Interest Rates: Moderate is the Word
By Heather Rupp, CFA, Director of Communications and Research Analyst for Peritus Asset Management, Sub-Advisor of the AdvisorShares Peritus High Yield ETF (HYLD)
In our recent piece “The High Yield Bond Market: Facing a Rising Rate Environment, Time to be Concerned?” we discussed why we don’t feel the high yield market is at major risk if rates rise. And as we faced the first interest rate increase in nearly ten years last week, we felt it was appropriate to review our outlook on rates. In short, we are in the moderate camp; we don’t expect the Federal Reserve to be aggressive with rate increases. The Fed clearly wants to start raising rates, as we are eight years into this “recovery” and cycle, and frankly, they need to have some room down the road to ease if necessary. But the data isn’t there for this “data dependent” Fed to justify significant and quick increases. We’d expect a few sporadic rate increases over the next year for the Federal Funds Rate, the interbank lending rate that the Fed controls. We’d also expect that these Federal Funds Rate increases will not translate to massive spikes in the 5- and 10-year Treasury rates, the relevant rates for the high yield market.
We recently discussed in our piece “Making Sense of Markets” the primary reasons that we believe the Fed will be constrained in their ability to raise rates. In summary, here are the challenges we believe they face:
- Growth: We are in a no growth world. China is clearly slowing, Europe continues to muddle along, and Japan is in a recession. Global conditions are having an impact here domestically, as evidenced by the latest earnings season and the projected 4.4% decline in Q4 earnings.1
- Inflation: With oil and commodity prices yet again taking another leg down, we believe the Fed will be hard-pressed to reach their inflation target of 2% in the “medium term.”
- Unemployment: While the headline unemployment number has improved, there is still a large contingency of underemployed and discouraged workers dropping out of the job hunt, and we know this is something the Fed monitors based on previous comments.
- Consumer Spending: Approximately two-thirds of economic activity is consumer driven. With nearly 50% of Americans now on some form of government assistance and the massive number of people that have fallen out of the job market, there seems to be less spending power today than a decade ago. Many have said that the energy cost savings will spur consumer spending but that just isn’t playing out as money is being used to shore up other cost increases.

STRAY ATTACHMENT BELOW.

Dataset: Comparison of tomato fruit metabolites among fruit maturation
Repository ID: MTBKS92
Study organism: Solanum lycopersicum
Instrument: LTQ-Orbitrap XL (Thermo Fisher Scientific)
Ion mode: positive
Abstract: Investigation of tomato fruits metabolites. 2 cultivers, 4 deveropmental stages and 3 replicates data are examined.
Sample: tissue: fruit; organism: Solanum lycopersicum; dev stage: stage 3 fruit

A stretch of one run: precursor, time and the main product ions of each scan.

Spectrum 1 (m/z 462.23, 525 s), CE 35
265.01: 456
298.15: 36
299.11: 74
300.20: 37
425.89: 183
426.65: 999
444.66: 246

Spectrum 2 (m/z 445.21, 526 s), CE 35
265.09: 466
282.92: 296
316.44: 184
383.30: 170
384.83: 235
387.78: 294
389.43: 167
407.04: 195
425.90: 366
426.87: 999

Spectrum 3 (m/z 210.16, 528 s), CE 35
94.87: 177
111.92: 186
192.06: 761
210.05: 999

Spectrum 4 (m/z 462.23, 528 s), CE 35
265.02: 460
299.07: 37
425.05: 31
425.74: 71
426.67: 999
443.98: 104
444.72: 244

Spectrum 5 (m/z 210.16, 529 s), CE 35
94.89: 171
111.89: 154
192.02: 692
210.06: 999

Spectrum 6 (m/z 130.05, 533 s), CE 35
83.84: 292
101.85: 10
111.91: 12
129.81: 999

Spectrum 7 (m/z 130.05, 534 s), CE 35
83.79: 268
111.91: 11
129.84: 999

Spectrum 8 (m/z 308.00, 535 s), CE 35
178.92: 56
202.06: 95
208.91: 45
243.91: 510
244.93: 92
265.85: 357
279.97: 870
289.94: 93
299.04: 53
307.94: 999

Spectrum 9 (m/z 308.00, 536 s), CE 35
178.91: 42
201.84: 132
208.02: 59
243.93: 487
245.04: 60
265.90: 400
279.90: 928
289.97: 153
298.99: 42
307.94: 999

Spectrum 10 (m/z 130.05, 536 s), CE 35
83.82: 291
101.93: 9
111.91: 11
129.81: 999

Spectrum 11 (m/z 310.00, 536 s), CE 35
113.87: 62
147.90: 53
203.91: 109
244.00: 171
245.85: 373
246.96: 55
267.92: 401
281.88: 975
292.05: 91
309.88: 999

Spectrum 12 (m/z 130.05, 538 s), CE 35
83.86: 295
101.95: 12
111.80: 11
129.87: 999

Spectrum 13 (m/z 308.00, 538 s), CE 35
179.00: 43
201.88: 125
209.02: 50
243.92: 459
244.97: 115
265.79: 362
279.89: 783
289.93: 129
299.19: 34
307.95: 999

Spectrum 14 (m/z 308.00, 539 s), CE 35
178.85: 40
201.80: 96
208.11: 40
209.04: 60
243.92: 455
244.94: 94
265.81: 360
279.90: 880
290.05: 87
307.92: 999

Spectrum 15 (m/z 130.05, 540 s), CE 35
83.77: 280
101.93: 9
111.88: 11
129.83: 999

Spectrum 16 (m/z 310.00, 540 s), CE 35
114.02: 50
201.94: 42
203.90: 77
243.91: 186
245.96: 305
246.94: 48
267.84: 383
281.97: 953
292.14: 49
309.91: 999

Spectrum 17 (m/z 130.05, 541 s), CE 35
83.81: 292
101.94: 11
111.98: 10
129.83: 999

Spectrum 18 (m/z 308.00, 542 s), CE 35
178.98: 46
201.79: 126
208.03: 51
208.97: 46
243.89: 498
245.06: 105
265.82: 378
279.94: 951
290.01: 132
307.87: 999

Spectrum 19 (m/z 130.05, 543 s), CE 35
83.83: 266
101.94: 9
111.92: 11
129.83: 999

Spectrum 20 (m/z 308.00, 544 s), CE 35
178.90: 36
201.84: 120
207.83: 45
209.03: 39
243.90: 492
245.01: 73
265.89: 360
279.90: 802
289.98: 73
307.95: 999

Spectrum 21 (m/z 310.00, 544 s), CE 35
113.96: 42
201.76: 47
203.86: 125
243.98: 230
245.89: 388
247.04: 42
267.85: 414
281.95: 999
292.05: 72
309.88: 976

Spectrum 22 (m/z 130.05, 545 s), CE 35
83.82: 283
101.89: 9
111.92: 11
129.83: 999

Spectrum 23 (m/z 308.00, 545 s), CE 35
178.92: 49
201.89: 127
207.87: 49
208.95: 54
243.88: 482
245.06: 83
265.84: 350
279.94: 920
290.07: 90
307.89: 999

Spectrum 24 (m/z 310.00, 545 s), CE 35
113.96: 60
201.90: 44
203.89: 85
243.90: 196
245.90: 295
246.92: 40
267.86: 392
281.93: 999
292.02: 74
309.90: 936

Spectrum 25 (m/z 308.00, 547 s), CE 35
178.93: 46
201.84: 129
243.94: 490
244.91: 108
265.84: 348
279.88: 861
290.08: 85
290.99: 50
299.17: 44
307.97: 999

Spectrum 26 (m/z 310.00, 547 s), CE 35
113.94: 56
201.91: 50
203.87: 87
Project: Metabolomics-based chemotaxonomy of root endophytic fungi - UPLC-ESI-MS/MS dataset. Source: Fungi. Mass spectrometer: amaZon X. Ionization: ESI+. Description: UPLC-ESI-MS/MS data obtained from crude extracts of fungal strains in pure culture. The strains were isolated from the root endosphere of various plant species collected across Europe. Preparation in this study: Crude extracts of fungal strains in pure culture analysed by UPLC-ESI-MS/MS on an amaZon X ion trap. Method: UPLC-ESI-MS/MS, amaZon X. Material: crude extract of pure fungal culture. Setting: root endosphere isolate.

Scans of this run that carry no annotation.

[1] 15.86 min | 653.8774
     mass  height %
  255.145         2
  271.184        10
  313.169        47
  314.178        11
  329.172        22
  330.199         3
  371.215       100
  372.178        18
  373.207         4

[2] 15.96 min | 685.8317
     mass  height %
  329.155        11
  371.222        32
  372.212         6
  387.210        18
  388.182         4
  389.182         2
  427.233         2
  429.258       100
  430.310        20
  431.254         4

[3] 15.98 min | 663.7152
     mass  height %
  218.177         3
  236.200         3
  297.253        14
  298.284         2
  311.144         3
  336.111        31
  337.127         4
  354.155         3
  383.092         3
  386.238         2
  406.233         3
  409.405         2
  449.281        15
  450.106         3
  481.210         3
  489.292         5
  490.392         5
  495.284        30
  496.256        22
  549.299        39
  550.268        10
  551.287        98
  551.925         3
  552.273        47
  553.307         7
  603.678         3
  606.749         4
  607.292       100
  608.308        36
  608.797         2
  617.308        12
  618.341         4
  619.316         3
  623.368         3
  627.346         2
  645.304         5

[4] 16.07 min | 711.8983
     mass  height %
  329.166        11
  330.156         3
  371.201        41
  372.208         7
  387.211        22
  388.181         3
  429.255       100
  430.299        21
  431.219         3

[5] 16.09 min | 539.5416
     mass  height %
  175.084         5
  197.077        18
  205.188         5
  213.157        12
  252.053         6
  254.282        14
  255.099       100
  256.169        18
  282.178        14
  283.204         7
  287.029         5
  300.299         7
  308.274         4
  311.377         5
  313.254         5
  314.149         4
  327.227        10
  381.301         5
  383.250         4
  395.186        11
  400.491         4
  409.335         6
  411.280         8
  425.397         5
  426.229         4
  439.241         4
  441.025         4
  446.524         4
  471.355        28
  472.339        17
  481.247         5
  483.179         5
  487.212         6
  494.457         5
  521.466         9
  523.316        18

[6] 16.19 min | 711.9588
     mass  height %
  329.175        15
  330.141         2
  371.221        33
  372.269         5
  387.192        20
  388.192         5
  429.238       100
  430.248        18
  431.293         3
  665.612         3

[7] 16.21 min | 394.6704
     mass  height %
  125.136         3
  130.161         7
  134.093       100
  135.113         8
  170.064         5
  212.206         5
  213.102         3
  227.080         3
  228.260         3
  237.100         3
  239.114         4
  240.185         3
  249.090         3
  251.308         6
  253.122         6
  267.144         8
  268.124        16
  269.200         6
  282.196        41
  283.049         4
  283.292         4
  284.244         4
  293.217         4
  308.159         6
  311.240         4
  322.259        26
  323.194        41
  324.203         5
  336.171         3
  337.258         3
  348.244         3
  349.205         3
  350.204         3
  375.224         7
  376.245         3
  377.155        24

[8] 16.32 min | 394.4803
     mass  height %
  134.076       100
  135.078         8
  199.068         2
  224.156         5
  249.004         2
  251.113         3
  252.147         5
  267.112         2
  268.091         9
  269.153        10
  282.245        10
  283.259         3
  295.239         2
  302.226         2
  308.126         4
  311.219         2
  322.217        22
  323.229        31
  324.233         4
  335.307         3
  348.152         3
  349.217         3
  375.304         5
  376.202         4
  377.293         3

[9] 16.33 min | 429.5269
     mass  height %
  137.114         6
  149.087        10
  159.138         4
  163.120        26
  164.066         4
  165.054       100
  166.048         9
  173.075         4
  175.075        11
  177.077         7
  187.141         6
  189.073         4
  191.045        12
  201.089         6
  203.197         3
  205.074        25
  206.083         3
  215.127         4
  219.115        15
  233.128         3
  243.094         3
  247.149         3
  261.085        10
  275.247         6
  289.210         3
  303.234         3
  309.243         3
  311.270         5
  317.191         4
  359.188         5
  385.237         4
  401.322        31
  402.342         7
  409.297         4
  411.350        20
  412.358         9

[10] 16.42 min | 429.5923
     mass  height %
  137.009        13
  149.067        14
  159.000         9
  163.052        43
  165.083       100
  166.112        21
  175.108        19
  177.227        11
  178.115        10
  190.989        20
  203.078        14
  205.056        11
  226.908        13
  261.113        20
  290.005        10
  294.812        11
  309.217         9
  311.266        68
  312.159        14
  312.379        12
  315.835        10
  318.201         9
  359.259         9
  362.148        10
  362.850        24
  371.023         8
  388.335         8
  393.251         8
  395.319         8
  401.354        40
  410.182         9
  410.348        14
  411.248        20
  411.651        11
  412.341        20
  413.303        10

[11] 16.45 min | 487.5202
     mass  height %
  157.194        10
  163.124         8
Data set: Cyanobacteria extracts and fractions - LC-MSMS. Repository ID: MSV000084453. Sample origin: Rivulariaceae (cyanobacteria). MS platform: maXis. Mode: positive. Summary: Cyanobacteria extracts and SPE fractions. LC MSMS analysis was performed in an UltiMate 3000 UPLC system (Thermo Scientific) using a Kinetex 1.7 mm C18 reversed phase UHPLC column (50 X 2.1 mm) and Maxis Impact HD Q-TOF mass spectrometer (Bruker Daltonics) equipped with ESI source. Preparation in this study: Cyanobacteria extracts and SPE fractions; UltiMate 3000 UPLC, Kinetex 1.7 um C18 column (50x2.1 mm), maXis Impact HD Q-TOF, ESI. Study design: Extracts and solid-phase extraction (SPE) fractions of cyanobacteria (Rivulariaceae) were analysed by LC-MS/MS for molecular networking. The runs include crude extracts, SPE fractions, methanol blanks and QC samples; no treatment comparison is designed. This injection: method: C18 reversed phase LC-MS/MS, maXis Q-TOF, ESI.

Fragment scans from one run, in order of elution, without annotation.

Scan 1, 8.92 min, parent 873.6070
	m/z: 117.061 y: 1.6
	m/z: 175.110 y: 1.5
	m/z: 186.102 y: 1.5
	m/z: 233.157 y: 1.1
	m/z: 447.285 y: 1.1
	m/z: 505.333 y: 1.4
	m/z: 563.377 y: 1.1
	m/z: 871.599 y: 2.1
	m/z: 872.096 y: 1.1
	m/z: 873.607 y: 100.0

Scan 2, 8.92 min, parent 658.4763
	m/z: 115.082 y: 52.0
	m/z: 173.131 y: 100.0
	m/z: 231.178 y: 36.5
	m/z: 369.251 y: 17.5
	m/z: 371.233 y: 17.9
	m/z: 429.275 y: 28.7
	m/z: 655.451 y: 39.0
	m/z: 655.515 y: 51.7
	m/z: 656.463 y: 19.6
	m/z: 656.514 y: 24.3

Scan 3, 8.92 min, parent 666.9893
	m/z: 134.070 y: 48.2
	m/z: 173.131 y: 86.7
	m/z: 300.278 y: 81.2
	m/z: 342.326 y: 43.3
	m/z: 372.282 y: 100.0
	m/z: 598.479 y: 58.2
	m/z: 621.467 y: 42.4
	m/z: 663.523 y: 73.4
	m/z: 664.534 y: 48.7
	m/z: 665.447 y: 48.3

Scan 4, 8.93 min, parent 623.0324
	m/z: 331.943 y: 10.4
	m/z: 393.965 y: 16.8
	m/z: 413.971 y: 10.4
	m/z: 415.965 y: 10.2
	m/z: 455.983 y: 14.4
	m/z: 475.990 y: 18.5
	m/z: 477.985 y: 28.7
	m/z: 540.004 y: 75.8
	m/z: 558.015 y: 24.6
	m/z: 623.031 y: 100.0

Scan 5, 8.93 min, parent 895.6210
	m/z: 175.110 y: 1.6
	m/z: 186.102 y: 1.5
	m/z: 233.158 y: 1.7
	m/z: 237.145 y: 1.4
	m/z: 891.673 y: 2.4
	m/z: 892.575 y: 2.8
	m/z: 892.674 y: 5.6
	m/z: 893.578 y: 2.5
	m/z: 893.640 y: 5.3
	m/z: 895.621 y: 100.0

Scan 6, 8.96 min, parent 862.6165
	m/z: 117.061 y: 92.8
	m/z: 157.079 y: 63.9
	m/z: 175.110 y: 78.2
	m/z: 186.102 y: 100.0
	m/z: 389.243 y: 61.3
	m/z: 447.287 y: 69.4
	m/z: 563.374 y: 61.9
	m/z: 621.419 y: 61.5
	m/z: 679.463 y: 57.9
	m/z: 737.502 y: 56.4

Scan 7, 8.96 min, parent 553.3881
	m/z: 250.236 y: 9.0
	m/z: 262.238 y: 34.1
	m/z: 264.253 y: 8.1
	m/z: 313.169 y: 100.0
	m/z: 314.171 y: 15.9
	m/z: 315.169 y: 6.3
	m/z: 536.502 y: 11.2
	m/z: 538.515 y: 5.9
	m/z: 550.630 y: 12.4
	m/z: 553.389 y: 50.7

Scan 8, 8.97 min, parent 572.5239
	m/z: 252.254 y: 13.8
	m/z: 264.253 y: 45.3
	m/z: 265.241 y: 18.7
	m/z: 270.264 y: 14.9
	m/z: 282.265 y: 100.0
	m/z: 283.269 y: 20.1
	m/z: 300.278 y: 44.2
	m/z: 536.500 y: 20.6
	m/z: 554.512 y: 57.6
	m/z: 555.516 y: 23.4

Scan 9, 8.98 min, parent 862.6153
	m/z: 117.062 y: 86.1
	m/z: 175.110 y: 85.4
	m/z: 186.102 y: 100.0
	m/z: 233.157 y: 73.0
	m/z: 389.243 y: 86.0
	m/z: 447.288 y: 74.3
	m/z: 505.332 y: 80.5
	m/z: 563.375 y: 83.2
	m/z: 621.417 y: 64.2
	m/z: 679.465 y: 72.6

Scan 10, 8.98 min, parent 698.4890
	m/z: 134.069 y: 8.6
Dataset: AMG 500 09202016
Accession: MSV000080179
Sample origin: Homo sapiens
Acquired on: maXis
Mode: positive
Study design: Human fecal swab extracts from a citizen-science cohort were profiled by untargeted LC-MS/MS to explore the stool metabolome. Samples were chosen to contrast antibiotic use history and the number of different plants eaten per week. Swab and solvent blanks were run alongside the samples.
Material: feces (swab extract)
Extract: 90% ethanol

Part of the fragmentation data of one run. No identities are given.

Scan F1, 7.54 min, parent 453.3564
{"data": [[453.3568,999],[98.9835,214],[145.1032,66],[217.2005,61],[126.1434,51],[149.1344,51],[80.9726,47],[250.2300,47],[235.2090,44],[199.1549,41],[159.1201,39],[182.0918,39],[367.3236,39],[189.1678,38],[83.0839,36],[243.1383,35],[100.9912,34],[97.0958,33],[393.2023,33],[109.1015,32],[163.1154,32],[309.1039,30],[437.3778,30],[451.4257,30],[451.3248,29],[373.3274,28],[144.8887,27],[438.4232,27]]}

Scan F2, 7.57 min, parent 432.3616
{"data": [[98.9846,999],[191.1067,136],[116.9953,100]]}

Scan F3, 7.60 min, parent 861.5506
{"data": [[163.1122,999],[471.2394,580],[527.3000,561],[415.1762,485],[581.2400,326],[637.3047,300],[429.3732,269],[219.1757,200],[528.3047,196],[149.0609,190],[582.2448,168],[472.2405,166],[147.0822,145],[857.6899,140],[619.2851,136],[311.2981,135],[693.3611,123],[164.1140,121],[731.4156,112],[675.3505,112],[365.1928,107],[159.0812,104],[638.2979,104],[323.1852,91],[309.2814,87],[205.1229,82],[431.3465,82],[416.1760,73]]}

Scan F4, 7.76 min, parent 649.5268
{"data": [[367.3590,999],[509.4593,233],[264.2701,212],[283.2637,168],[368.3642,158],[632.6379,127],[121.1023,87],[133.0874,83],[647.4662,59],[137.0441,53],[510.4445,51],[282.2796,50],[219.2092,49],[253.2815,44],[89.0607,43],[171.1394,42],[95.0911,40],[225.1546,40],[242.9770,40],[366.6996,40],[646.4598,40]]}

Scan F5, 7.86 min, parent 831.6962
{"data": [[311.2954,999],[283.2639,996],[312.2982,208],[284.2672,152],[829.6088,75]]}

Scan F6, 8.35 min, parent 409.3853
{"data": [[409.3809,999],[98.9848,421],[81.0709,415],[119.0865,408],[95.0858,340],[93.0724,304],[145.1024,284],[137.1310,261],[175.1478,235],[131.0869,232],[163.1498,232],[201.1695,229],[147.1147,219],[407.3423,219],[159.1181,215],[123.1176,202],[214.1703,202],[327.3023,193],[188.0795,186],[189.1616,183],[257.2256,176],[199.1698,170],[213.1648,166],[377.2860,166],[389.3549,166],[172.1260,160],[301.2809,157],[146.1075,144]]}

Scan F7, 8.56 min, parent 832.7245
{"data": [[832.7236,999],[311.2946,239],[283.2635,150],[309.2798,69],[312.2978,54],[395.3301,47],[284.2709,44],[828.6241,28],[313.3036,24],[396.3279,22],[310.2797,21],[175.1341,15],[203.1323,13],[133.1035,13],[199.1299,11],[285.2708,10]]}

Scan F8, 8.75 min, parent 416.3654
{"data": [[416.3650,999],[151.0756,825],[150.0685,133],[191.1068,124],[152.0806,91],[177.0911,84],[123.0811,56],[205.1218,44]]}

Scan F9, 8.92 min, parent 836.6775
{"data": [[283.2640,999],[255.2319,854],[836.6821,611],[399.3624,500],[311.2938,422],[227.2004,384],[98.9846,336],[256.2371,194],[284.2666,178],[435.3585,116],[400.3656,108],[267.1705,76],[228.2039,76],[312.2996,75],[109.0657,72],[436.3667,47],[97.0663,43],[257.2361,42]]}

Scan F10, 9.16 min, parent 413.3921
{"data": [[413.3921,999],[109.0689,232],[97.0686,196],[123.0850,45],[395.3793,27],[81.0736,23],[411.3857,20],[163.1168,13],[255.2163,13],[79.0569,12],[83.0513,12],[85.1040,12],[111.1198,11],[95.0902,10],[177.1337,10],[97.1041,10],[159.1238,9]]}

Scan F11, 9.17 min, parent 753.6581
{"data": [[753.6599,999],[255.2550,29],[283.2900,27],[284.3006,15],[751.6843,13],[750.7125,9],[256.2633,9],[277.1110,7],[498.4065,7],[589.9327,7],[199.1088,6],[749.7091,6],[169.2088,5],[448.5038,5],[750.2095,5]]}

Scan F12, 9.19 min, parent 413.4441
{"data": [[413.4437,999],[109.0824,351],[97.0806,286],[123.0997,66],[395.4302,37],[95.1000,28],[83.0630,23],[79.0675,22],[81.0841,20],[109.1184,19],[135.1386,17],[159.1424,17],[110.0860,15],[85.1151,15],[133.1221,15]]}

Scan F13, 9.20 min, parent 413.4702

- Dollar: The strong dollar continues to cut into corporate profits, manufacturing, and exports.
All of these factors we believe will keep the Fed constrained in the speed and magnitude as they increase rates. While the Fed impacts the Federal Funds Rate, there are a couple other factors that we believe will play into keeping 5- and 10-year Treasury rates from running up significantly from here.
- Global Demographics: As we have written about before, we are facing ageing demographics globally. As people age, we’d expect them to focus more on income and capital preservation, meaning we’d expect to see the demand for bonds to increase and stocks decrease over time.
- Global Rates: With the lack of inflation globally, 10-year sovereign bond rates across the globe are exceedingly low. The US is an outlier with our 10-year over 2%. Even countries that were on the precipice not too long ago, like Italy and Spain, have 10-year bond yields well below that of the US.2Given these comparative rates globally, we’d expect there to be buyers of the higher yielding 5- and 10-year U.S. Treasuries, in turn constraining rates on these debt instruments.
Given that it seems a foregone conclusion that the Fed will be raising rates this week and markets are forward looking mechanisms, we believe the Treasury rates are already pricing in a rate hike. With that, over the past couple months we have seen the 10-year pretty range bound around 2.15-2.35%. Between the still tepid economic situation worldwide tempering the Fed’s hand and demographics and relative rates globally driving demand for US Treasuries, we don’t see relevant interest rates running significantly higher.
The Federal Reserve has start raising rates to get the ball rolling, and may move rates up a quarter of a point a few times over the next year, but we expect their move to be fairly minimal. Additionally, given how the high yield market has historically handled rate increases, we’d certainly not expect this moderate move to inflict great pain on this segment of the market as many seem to worry will happen.
1 Butters, John, “FactSet Earnings Insight,” FactSet, December, 11, p. 1.
2 Data as of 12/15/15, sourced from Bloomberg.